Yet another Islamic attack in London...

Discussion in 'Politics & Current Events' started by Insomnia, Jun 3, 2017.

  1. JohnIce

    JohnIce Singlecoils = tr00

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    Seems like you completely missed my point. My point was that the immigration system is far from the only thing different between how Canada and the US are run. All countries are a sum of their political and cultural parts. I would argue that the way taxes are spent in Canada makes a much bigger difference to public security, equality and economy than their immigration policies do. Just because there's a lot of refugees at the moment doesn't mean the age old left vs. right debate is suddenly irrelevant. Canada is not as capitalistic nor conservative as the US is, and there are pros and cons to that which have little to nothing to do with immigration.
     
  2. tedtan

    tedtan SS.org Regular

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    I wasn't meaning to play semantics games with the word Islam, I was trying to separate terrorism based in some way on Islam from the terrorism not based in some way on Islam (e.g., the IRA as one example).


    Most Christians I've spoken with believe that we must have Armageddon in order to end the world as we know it and bring about the return of Jesus as king. But none of them support nuclear war in order to hasten that process.

    I tend to think the average sympathizer of Islamic terrorism (even many ISIS sympathizers, but to a lesser extent) is similar: they believe certain scriptures and support them, but not the bloodshed and violence required to bring them about (e.g., ISIS' caliphate). But keep in mind, I am not excusing sympathizers, I am saying this in the context of why I think that sympathy for these terrorist groups is a poor predictor of future terrorist actions taken by that sympathizer - I don't believe that the average sympathizer is a supporter of the violence taken by these groups. They sympathize with the ideologies, but not the actions. Having said that, I haven't researched this, so this is just my gut feeling, but I do think that there are much better predictors of future terrorist behavior such as support for the terrorist community (providing financial aid, lodging, munitions or anything else of value), training in terrorist camps, associating with known or suspected terrorists, etc. These all make for better independent variables with which to predict future terrorist actions than does sympathy for a cause/ideology.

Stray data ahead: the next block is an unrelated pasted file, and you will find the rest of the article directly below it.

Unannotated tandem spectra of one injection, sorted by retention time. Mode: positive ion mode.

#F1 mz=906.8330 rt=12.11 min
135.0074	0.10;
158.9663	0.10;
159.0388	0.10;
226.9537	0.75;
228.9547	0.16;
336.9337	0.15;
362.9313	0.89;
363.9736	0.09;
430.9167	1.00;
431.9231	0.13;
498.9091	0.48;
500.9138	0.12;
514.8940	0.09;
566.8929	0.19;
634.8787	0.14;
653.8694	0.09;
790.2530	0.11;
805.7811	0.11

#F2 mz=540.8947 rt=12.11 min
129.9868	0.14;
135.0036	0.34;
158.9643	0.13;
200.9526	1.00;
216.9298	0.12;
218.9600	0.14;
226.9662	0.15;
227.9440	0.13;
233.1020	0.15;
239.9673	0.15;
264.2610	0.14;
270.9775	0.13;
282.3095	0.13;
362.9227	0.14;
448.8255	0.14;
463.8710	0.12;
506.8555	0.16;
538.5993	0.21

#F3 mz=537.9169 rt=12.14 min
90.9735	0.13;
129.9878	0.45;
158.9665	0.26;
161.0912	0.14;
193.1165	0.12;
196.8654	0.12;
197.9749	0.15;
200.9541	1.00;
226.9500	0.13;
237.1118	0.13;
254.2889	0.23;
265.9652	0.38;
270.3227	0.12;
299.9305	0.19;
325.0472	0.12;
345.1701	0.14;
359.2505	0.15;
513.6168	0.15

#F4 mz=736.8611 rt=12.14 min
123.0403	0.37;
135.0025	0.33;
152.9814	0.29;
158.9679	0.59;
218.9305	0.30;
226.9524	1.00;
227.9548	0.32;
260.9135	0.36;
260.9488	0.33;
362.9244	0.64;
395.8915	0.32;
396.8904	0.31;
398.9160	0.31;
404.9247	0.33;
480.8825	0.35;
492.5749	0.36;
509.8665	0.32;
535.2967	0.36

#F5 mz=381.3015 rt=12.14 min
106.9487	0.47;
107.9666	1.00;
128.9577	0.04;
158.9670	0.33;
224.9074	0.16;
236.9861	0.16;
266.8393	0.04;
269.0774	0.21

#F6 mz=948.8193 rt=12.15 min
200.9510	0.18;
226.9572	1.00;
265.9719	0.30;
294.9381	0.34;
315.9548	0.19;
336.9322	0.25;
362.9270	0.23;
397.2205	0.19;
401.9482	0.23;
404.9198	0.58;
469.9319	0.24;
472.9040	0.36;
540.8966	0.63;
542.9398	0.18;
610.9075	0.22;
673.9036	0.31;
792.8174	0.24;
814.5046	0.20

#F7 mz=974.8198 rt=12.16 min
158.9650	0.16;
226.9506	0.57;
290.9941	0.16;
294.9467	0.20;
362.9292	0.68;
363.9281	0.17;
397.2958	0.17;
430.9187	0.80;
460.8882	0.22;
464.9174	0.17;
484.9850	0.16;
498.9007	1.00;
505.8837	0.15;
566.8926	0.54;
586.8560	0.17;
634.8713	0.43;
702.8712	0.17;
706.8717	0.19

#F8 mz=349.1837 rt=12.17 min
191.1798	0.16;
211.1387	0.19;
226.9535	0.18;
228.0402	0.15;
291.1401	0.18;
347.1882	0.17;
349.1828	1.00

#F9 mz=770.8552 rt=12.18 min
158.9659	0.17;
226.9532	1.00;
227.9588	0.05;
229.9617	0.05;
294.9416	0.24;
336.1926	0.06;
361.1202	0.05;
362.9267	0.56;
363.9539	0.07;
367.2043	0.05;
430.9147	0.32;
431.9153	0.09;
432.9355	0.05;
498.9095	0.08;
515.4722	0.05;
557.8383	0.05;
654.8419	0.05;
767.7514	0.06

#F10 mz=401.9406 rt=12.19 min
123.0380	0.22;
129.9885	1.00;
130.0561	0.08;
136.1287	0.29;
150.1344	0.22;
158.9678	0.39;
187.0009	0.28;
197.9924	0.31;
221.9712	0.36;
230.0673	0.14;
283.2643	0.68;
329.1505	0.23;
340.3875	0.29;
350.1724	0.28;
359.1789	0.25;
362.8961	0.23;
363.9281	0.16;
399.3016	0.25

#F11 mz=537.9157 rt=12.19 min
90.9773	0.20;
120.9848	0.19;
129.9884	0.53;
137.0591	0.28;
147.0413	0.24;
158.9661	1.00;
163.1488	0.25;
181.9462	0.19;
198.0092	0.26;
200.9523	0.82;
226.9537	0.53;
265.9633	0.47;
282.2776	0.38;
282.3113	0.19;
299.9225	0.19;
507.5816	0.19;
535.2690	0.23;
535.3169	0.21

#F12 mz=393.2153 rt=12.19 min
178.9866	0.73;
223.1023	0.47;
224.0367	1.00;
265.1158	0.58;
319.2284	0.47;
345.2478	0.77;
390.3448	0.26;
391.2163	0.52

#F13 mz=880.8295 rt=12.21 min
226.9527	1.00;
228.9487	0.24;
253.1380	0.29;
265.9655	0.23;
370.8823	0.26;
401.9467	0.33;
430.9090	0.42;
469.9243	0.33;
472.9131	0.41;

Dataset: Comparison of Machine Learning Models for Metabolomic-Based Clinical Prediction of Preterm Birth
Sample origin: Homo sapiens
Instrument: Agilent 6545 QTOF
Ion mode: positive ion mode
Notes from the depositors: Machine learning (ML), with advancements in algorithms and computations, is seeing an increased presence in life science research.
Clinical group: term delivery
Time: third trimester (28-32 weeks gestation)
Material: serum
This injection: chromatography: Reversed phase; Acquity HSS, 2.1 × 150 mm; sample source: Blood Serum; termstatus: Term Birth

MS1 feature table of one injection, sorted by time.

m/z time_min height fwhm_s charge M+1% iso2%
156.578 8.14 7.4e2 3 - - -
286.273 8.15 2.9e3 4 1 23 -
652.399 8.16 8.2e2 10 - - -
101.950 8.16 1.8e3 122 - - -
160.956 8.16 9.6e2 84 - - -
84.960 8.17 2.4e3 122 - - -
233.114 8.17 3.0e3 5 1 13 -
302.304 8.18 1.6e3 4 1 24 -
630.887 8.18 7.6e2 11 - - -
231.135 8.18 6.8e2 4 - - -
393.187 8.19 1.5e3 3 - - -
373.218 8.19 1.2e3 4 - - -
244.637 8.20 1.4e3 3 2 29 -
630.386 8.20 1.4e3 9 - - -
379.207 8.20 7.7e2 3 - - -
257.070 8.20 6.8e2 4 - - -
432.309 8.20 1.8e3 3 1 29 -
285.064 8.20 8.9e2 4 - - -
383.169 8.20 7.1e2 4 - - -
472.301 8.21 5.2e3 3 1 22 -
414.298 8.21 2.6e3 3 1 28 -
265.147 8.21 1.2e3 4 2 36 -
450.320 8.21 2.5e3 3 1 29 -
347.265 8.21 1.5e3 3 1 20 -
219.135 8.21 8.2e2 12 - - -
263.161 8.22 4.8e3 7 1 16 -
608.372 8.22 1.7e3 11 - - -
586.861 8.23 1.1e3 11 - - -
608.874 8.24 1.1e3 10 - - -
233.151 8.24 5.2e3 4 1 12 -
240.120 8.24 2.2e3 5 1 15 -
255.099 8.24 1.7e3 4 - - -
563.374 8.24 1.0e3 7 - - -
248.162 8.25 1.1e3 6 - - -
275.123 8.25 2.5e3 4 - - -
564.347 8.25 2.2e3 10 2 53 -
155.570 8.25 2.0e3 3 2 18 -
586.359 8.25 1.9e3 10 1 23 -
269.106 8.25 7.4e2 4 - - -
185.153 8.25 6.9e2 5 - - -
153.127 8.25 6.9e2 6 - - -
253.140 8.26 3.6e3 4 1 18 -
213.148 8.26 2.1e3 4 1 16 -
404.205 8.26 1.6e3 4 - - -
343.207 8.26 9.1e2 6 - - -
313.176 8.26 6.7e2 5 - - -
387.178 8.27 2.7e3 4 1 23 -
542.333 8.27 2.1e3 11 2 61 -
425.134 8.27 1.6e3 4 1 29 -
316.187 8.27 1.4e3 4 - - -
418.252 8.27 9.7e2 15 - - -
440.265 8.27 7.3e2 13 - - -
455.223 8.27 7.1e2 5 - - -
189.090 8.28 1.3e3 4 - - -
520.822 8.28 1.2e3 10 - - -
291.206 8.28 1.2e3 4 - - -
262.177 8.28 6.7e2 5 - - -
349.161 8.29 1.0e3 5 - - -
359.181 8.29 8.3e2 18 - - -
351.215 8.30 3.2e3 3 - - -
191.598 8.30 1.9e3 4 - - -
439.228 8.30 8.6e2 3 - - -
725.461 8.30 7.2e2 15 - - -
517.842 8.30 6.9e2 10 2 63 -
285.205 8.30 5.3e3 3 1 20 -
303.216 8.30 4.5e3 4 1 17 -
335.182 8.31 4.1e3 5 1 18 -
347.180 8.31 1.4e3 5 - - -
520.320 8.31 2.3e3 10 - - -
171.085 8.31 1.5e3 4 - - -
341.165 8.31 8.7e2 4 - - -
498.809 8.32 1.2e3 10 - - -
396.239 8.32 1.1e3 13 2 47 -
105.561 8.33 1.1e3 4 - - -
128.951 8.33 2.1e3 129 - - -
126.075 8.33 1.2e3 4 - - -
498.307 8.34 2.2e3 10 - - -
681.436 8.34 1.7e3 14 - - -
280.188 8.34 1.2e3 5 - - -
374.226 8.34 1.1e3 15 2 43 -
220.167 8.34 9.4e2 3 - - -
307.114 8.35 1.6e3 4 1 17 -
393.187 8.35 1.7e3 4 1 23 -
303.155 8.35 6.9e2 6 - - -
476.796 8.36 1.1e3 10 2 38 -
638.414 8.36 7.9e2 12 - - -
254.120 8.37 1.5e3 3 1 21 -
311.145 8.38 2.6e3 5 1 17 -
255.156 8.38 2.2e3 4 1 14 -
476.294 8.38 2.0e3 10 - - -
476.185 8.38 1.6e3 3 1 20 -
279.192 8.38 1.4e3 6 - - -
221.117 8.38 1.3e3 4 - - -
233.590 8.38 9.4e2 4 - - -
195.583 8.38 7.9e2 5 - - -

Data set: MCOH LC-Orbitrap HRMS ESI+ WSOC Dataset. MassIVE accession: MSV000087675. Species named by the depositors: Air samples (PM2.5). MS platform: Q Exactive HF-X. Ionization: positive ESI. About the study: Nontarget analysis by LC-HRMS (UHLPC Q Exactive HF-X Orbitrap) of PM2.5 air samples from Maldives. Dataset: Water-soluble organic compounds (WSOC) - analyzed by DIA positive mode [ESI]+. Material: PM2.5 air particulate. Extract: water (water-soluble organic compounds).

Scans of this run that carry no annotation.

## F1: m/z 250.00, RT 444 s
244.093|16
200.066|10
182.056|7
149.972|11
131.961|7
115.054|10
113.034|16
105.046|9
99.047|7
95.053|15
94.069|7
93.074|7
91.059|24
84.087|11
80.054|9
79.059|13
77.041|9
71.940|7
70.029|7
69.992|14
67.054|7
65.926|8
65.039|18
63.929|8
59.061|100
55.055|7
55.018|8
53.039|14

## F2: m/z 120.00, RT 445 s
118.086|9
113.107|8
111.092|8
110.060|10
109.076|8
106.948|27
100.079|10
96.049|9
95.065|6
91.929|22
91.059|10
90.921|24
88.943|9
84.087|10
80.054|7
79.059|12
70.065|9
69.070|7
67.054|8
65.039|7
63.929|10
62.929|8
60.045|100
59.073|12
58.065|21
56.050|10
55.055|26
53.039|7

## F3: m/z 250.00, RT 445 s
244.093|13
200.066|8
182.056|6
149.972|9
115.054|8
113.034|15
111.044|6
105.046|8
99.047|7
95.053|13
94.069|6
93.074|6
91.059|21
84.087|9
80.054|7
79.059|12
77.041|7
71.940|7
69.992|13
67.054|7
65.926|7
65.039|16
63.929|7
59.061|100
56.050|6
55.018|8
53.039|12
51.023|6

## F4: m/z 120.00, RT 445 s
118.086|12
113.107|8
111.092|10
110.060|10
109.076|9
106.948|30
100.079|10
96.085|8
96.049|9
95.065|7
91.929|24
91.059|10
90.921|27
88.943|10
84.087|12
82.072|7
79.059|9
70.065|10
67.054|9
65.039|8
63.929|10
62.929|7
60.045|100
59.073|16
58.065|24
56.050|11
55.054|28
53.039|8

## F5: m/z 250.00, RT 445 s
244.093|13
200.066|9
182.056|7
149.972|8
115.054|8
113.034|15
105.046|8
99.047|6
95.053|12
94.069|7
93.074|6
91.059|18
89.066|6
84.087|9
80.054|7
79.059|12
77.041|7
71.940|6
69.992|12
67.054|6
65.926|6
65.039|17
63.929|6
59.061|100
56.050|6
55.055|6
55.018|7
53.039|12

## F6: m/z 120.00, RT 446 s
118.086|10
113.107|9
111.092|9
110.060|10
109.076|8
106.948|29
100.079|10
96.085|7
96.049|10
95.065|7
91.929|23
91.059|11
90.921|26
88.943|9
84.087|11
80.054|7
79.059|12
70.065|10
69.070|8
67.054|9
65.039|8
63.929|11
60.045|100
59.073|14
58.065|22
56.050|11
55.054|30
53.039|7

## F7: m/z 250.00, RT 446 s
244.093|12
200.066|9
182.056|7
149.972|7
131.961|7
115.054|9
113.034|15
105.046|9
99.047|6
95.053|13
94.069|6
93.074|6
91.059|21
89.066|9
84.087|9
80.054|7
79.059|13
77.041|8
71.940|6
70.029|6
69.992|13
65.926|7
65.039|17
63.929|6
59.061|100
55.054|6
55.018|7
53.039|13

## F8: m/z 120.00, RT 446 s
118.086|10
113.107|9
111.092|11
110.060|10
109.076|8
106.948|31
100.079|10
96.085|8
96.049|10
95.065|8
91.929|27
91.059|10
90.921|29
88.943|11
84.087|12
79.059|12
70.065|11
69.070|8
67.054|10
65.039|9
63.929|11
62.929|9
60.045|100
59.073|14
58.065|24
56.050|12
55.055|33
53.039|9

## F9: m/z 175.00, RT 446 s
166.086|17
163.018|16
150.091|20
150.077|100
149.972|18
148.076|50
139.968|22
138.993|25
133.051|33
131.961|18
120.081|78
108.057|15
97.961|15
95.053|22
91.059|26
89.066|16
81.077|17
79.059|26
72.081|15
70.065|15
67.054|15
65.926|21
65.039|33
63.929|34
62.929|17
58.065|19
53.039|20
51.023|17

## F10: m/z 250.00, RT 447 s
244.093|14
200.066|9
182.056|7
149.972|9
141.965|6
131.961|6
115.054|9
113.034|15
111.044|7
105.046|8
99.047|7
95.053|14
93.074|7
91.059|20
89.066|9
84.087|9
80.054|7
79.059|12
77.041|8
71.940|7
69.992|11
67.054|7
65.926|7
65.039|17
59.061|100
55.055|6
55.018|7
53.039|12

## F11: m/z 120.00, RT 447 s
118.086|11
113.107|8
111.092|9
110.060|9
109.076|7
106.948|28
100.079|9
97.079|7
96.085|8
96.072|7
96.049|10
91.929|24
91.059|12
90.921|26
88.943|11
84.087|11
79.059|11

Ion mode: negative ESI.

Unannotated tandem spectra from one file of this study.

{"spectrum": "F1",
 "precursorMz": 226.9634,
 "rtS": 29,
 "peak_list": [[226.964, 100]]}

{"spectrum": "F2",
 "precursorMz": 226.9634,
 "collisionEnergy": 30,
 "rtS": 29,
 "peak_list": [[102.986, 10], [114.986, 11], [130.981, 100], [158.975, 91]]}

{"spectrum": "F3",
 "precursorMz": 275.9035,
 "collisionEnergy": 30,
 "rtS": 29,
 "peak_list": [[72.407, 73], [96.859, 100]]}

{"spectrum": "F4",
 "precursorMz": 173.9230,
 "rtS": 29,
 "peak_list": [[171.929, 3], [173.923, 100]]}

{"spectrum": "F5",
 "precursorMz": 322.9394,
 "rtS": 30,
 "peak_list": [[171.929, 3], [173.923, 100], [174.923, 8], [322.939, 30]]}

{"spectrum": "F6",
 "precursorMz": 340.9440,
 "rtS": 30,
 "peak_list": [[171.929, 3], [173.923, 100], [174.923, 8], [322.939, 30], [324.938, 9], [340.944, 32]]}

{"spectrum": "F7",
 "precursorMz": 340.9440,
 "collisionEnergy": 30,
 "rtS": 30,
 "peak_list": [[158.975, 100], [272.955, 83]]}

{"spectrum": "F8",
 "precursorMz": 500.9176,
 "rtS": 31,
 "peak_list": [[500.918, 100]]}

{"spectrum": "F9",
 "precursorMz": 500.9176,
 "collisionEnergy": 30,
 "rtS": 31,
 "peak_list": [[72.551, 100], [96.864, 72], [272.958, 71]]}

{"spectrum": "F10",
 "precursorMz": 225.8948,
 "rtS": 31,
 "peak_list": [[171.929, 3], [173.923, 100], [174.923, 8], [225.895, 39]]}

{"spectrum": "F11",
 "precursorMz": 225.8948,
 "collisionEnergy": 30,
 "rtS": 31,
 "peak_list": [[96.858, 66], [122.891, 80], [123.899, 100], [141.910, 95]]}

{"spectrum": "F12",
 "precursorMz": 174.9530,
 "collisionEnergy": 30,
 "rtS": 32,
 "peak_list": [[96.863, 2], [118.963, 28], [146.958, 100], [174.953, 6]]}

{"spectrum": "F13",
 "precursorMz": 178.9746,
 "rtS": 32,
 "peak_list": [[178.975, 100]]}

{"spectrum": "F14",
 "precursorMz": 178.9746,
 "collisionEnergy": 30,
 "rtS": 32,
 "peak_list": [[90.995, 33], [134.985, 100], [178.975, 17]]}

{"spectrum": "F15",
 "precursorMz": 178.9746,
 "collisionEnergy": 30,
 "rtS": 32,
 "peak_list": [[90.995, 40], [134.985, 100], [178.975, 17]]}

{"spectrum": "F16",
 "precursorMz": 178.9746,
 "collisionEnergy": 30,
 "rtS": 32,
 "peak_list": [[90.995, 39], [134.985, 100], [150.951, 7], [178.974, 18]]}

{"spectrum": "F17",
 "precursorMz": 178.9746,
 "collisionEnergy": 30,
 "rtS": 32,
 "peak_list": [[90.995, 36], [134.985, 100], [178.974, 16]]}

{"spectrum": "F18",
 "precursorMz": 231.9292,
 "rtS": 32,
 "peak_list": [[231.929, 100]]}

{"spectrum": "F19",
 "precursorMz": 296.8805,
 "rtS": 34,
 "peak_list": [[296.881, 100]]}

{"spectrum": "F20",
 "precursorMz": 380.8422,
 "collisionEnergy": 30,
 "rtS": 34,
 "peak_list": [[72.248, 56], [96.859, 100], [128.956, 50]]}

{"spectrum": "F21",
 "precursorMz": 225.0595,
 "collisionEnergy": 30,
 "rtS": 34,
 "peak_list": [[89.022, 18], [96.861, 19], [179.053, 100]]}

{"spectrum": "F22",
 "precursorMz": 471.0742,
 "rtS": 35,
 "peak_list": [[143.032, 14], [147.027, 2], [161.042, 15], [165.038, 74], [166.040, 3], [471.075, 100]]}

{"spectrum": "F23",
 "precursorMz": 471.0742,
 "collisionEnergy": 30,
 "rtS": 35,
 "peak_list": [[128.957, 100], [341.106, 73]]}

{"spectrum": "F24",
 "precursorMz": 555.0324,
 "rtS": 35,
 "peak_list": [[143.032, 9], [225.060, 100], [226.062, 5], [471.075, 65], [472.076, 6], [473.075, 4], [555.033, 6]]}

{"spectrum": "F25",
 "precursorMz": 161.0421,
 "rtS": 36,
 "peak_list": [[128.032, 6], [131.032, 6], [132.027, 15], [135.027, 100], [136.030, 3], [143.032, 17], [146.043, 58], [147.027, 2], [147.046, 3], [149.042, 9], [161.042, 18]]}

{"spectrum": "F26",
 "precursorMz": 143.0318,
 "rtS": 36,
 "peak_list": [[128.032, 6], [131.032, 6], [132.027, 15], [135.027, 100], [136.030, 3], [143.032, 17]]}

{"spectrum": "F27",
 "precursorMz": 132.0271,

3. bostjan

    bostjan MicroMetal Contributor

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    A sort of worst-case scenario, but still very logically plausible, it may be only a number of years before an organization like ISIS or al Qaeda or Iran or North Korea obtains a nuclear weapon capable of delivery to a large population center in the West, and when that happens, it will bring out the worst dogma in everyone on both sides. Such an event, which has a higher likelihood of happening every year, could potentially spur WWIII, and the odds of such increase infinitesimally, yet continually, as more people grow to hate the West or sympathize with anti-Western sentimentality. It's difficult to see what's going on when you are in the middle of all of this, but the world has never venture far from the verge of widespread nuclear war since the start of the Cold War.

    What none of the anti-anti-Western sympathizers seem to understand is that any active intervention against the ME or wherever simply galvanize the beliefs of those who hate us more and more.

    Nobody seems to recall how the Ottoman Empire was at the center of the start of WWI. The tensions between all sorts of groups who hated each other certainly fueled the fire, but friction between the Ottomans and the Hapsburgs created the environment where a terrorist organization (the Black Hand) was able to fire the shot that launched the entire world into war with itself.
     
  4. Drew

    Drew Forum MVP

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    Have we not been talking about Islamic terrorism all along? In a thread called "Yet another Islamic attack in London?"

    Since last I checked terrorism IS a crime, as are most ACTUAL "threats to our fundamental way of life," I have no idea what the fuck your point is here, except for maybe dodging another question you don't want to answer.

    Maybe we could put a giant gate on your island, and hang a sign on it that says, "Abandon all hope ye who enter here." Wouldn't that be novel, fresh, and definitely-not-something-the-Nazis-have-done-before?
     
  5. Drew

    Drew Forum MVP